application of an effective moratorium by 2015, as a step towards total
abolition, he said.

The year 2015 was not chosen at random: it coincides with the
deadline approved in 2000 by U.N. member countries for achieving the
Millennium Development Goals (MDGs), which set targets for slashing
hunger, poverty and disease and improving education, health, equality
and preservation of the environment.

"As well as slavery and torture, the death penalty must be
consigned to history. It's a barbaric and old-fashioned way of
interpreting justice," said Marazziti.

"I think the MDGs mean that life must be respected under any
circumstances, even when there is suspicion of a crime," he said. "I
want that to be respected, because not all the MDGs are respected."

The countries where the most executions took place in 2008 included
China (1,718), Iran (346), Saudi Arabia (102), the United States (37),
Pakistan (36), Iraq (34), Vietnam (19), Afghanistan (17), and North
Korea and Japan (15 each).

Changes are happening in the United States, Marazziti said.
Even in the state of Texas, where there is a high level of support for
the death penalty, "only eight new death sentences were handed down in
2009 whereas the previous annual average was 48. And (the states of)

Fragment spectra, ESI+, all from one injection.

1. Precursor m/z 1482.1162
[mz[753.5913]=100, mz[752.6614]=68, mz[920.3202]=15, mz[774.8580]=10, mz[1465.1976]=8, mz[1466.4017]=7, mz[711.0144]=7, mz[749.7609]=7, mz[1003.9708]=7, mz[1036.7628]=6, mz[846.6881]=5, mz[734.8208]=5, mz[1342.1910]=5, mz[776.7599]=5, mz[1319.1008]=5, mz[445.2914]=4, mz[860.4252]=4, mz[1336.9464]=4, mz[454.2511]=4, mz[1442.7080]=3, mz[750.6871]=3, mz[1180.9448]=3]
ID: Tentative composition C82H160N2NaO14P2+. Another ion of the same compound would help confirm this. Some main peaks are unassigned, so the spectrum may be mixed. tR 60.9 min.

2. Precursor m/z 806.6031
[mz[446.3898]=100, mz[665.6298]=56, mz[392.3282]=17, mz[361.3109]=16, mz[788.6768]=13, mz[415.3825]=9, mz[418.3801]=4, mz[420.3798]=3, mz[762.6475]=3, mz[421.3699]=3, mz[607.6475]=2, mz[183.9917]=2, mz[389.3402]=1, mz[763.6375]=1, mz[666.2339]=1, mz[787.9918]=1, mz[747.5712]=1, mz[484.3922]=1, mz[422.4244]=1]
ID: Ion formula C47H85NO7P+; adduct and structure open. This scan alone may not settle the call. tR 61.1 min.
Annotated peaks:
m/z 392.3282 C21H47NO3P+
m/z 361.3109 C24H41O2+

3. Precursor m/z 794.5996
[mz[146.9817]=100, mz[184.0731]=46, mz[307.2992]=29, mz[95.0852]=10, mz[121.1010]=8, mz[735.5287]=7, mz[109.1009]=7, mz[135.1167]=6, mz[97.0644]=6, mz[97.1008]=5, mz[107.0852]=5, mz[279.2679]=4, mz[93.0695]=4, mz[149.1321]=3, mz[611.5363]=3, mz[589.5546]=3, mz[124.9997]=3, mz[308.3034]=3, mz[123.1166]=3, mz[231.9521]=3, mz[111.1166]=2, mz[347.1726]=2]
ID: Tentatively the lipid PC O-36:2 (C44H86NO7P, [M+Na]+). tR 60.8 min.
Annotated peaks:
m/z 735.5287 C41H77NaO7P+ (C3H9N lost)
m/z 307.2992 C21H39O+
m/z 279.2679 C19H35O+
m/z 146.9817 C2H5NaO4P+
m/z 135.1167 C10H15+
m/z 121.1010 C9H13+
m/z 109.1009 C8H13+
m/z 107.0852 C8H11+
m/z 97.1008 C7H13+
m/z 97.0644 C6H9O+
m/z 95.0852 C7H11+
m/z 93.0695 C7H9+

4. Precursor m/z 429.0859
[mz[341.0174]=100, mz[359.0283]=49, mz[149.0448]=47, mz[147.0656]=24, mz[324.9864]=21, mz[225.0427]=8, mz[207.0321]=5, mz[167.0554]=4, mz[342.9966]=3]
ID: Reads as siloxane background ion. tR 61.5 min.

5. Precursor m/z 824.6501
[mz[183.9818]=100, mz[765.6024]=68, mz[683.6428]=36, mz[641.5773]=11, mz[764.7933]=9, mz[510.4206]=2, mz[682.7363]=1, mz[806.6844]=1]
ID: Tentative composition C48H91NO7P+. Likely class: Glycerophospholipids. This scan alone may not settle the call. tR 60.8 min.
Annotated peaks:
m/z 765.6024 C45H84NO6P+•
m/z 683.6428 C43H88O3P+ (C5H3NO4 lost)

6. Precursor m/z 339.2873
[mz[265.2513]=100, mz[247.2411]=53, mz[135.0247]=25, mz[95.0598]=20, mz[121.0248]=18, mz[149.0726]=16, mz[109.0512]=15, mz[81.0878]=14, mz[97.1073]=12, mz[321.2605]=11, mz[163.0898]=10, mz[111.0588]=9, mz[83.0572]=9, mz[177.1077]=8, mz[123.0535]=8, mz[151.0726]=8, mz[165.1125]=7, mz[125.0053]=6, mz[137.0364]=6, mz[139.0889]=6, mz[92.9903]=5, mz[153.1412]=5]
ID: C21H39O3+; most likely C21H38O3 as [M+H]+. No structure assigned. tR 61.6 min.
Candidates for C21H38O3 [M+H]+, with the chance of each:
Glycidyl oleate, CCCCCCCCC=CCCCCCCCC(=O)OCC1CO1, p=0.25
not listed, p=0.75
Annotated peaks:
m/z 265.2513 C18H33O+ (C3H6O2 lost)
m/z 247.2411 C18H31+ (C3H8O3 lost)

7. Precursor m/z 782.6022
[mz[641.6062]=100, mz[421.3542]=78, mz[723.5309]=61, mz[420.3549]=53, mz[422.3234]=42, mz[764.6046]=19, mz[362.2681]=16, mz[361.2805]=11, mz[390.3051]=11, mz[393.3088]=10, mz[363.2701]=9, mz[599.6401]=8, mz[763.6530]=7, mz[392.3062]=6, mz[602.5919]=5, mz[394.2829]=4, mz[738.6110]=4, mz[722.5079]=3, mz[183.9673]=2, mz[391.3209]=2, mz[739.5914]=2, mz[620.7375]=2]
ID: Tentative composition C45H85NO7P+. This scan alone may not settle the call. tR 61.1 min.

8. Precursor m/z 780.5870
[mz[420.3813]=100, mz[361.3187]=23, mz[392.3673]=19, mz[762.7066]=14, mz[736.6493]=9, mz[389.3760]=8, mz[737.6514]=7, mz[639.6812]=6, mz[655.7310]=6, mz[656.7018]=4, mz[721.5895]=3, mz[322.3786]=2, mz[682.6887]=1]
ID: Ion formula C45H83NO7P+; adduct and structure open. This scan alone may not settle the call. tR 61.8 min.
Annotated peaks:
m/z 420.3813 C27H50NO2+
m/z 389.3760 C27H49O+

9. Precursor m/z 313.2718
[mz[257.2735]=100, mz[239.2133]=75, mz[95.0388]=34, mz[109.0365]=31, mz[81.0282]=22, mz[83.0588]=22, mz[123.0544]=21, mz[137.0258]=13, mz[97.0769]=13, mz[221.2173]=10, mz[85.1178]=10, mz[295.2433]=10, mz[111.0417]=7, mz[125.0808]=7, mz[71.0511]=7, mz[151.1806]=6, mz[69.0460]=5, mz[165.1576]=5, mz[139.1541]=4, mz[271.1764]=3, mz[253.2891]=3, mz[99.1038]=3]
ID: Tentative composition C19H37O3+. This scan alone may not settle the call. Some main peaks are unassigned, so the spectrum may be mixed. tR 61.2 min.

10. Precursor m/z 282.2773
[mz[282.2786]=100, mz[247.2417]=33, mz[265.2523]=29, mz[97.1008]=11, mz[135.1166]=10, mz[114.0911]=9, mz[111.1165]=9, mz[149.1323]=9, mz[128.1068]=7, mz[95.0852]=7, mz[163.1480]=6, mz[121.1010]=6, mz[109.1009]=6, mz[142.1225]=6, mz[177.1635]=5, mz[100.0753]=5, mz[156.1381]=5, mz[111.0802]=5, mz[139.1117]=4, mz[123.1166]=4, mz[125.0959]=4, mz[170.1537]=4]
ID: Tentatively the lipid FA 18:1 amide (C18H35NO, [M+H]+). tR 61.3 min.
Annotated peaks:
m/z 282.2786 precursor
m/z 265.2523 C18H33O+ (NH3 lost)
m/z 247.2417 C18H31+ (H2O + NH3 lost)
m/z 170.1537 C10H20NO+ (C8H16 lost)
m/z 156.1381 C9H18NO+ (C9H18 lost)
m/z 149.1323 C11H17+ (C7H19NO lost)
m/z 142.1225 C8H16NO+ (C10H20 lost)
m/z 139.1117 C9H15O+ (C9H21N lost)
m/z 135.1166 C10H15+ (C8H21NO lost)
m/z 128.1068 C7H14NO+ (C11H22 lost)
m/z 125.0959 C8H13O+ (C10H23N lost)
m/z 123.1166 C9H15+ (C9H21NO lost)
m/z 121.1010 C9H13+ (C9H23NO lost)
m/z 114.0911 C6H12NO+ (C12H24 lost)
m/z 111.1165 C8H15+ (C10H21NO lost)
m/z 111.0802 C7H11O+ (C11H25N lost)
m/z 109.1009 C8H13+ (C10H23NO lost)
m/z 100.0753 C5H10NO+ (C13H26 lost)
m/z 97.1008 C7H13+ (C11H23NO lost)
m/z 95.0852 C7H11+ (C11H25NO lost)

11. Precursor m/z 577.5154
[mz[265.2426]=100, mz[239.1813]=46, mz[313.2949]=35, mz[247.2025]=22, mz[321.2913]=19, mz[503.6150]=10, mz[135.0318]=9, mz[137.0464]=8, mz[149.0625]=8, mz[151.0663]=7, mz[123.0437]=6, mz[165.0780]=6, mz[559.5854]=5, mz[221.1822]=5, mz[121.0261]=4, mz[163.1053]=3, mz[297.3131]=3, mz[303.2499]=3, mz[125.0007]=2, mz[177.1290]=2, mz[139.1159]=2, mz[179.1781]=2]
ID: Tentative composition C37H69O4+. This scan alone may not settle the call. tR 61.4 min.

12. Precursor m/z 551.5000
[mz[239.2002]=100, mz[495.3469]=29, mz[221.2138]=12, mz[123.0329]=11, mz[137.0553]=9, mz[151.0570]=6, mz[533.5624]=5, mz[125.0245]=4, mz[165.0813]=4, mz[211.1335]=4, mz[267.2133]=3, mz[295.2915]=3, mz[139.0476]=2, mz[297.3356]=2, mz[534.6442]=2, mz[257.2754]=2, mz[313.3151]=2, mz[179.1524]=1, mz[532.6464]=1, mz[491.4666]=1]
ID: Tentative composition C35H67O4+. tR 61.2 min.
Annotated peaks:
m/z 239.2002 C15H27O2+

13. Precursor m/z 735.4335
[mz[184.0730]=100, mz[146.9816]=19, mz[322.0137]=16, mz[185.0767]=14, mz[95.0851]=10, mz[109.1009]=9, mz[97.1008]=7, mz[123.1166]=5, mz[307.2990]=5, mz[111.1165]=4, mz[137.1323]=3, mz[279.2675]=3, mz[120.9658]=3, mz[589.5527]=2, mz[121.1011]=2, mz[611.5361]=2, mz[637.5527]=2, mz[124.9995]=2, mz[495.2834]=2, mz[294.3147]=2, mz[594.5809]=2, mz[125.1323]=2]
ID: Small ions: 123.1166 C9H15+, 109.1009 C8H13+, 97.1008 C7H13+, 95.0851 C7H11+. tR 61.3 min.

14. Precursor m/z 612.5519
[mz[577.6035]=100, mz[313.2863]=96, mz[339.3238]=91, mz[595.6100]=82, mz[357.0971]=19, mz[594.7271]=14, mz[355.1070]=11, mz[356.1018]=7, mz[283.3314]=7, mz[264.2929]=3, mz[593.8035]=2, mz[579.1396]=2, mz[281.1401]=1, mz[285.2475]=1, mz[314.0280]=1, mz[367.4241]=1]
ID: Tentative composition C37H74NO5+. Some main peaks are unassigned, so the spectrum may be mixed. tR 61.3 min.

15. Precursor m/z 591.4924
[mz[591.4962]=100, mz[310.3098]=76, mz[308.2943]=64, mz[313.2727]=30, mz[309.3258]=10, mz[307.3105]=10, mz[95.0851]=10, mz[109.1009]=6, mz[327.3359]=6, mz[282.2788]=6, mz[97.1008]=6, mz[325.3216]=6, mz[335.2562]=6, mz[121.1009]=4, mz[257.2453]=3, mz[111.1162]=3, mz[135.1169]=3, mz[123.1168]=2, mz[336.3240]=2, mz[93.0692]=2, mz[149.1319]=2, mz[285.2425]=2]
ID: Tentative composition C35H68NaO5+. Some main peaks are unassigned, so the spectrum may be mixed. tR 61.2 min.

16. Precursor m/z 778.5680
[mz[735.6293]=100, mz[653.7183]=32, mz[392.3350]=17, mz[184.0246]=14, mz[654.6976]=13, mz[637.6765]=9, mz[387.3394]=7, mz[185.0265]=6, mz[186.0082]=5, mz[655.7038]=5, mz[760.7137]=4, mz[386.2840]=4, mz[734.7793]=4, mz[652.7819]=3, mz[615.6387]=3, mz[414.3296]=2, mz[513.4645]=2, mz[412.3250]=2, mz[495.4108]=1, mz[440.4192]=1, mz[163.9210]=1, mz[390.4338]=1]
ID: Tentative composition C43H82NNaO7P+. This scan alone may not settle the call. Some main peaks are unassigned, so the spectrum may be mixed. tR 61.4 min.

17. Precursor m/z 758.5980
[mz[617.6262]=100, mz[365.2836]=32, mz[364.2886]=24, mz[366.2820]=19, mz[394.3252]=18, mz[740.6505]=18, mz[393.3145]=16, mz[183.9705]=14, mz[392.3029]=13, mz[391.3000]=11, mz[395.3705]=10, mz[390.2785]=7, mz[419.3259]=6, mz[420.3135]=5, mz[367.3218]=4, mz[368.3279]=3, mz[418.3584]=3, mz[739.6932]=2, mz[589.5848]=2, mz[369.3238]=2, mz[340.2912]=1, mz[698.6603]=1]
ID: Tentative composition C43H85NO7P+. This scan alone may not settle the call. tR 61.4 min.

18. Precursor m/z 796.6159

New Jersey and New Mexico have abolished the death penalty within the
last two years," he added.

In China, two things have happened. "The Supreme Court removed the
power to pass death sentences from the local courts two years ago, and
observers said that this should bring about a reduction of up to 30
percent in new death sentences," he said.

And a few days ago, "the Supreme Court published official guidelines
instructing tribunals not to give the death penalty except for very
heinous crimes or crimes against the state. So, this is another good
sign," Marazziti said.

Last month, Mongolia abolished the death penalty. Uzbekistan
had already done so, and Kazakhstan has eliminated it for ordinary
crimes.

Marazziti highlighted the cases of Cambodia, Rwanda and
Burundi, "three countries that have really suffered the last three big
genocides in contemporary history, yet feel that only without the death
penalty can a reconciliation process be started in their societies.
Otherwise revenge, and the thirst for revenge, will never end."

These countries' abolition of capital punishment is "a very symbolic
and meaningful step that can be an answer to those countries that say:
'We have a high level of violence, we need the death penalty'," he
stressed.

"I think that we are experiencing a positive trend to eradicate the death penalty in the world," said the Italian expert.

Originally many African societies did not have the death
penalty. It arrived hand in hand with colonialism, because African
nations copied European constitutions and many other customs, he
pointed out.

But on this issue, Africa is now changing faster than the other continents, he concluded.


© 2021 Inter Press Service